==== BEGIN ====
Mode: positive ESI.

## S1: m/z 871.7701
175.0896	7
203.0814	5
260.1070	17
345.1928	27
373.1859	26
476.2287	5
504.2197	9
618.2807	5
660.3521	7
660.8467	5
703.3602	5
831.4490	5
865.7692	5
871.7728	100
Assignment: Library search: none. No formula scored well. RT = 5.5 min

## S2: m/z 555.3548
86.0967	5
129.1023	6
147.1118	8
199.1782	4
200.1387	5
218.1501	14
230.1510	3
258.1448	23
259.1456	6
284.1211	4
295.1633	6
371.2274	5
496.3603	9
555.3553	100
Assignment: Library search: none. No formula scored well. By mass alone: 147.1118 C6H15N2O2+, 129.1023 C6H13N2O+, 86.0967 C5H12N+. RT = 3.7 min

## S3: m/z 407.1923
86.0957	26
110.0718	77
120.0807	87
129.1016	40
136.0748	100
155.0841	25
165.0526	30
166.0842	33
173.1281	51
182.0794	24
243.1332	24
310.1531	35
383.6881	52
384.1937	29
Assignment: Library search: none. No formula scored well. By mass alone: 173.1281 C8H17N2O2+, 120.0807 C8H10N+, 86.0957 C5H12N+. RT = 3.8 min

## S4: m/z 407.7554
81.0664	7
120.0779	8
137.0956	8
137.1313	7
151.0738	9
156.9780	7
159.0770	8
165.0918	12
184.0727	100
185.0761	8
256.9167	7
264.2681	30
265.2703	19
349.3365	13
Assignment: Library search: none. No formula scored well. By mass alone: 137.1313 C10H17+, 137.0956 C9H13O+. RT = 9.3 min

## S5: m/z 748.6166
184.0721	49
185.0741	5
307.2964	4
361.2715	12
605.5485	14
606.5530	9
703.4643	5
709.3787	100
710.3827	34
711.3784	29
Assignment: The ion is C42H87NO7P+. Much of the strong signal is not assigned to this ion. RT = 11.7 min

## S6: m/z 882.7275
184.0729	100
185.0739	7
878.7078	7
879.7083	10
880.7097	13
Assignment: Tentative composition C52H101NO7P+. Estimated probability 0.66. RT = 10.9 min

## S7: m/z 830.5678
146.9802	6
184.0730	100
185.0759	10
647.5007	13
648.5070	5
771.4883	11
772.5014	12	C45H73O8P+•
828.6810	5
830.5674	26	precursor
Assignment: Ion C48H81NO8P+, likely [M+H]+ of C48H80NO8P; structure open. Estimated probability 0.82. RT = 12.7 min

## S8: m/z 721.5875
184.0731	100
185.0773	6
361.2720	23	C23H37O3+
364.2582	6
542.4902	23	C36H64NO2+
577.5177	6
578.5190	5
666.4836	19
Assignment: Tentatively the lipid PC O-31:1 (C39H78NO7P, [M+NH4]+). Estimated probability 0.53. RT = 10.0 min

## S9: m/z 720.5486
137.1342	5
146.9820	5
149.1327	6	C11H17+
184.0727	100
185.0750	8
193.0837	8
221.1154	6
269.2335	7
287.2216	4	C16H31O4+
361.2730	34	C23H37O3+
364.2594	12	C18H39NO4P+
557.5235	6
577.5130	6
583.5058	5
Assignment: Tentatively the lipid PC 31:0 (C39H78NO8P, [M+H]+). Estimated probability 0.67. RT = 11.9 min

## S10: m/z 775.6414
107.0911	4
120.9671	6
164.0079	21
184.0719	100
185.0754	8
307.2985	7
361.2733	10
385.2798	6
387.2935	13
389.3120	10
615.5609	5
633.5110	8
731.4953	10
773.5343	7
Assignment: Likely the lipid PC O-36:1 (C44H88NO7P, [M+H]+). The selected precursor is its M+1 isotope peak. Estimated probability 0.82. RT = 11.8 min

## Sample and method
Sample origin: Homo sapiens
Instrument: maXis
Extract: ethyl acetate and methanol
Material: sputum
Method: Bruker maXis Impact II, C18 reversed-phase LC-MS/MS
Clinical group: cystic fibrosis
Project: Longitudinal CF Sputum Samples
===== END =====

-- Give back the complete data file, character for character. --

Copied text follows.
Mode: positive ESI.

## S1: m/z 871.7701
175.0896	7
203.0814	5
260.1070	17
345.1928	27
373.1859	26
476.2287	5
504.2197	9
618.2807	5
660.3521	7
660.8467	5
703.3602	5
831.4490	5
865.7692	5
871.7728	100
Assignment: Library search: none. No formula scored well. RT = 5.5 min

## S2: m/z 555.3548
86.0967	5
129.1023	6
147.1118	8
199.1782	4
200.1387	5
218.1501	14
230.1510	3
258.1448	23
259.1456	6
284.1211	4
295.1633	6
371.2274	5
496.3603	9
555.3553	100
Assignment: Library search: none. No formula scored well. By mass alone: 147.1118 C6H15N2O2+, 129.1023 C6H13N2O+, 86.0967 C5H12N+. RT = 3.7 min

## S3: m/z 407.1923
86.0957	26
110.0718	77
120.0807	87
129.1016	40
136.0748	100
155.0841	25
165.0526	30
166.0842	33
173.1281	51
182.0794	24
243.1332	24
310.1531	35
383.6881	52
384.1937	29
Assignment: Library search: none. No formula scored well. By mass alone: 173.1281 C8H17N2O2+, 120.0807 C8H10N+, 86.0957 C5H12N+. RT = 3.8 min

## S4: m/z 407.7554
81.0664	7
120.0779	8
137.0956	8
137.1313	7
151.0738	9
156.9780	7
159.0770	8
165.0918	12
184.0727	100
185.0761	8
256.9167	7
264.2681	30
265.2703	19
349.3365	13
Assignment: Library search: none. No formula scored well. By mass alone: 137.1313 C10H17+, 137.0956 C9H13O+. RT = 9.3 min

## S5: m/z 748.6166
184.0721	49
185.0741	5
307.2964	4
361.2715	12
605.5485	14
606.5530	9
703.4643	5
709.3787	100
710.3827	34
711.3784	29
Assignment: The ion is C42H87NO7P+. Much of the strong signal is not assigned to this ion. RT = 11.7 min

## S6: m/z 882.7275
184.0729	100
185.0739	7
878.7078	7
879.7083	10
880.7097	13
Assignment: Tentative composition C52H101NO7P+. Estimated probability 0.66. RT = 10.9 min

## S7: m/z 830.5678
146.9802	6
184.0730	100
185.0759	10
647.5007	13
648.5070	5
771.4883	11
772.5014	12	C45H73O8P+•
828.6810	5
830.5674	26	precursor
Assignment: Ion C48H81NO8P+, likely [M+H]+ of C48H80NO8P; structure open. Estimated probability 0.82. RT = 12.7 min

## S8: m/z 721.5875
184.0731	100
185.0773	6
361.2720	23	C23H37O3+
364.2582	6
542.4902	23	C36H64NO2+
577.5177	6
578.5190	5
666.4836	19
Assignment: Tentatively the lipid PC O-31:1 (C39H78NO7P, [M+NH4]+). Estimated probability 0.53. RT = 10.0 min

## S9: m/z 720.5486
137.1342	5
146.9820	5
149.1327	6	C11H17+
184.0727	100
185.0750	8
193.0837	8
221.1154	6
269.2335	7
287.2216	4	C16H31O4+
361.2730	34	C23H37O3+
364.2594	12	C18H39NO4P+
557.5235	6
577.5130	6
583.5058	5
Assignment: Tentatively the lipid PC 31:0 (C39H78NO8P, [M+H]+). Estimated probability 0.67. RT = 11.9 min

## S10: m/z 775.6414
107.0911	4
120.9671	6
164.0079	21
184.0719	100
185.0754	8
307.2985	7
361.2733	10
385.2798	6
387.2935	13
389.3120	10
615.5609	5
633.5110	8
731.4953	10
773.5343	7
Assignment: Likely the lipid PC O-36:1 (C44H88NO7P, [M+H]+). The selected precursor is its M+1 isotope peak. Estimated probability 0.82. RT = 11.8 min

## Sample and method
Sample origin: Homo sapiens
Instrument: maXis
Extract: ethyl acetate and methanol
Material: sputum
Method: Bruker maXis Impact II, C18 reversed-phase LC-MS/MS
Clinical group: cystic fibrosis
Project: Longitudinal CF Sputum Samples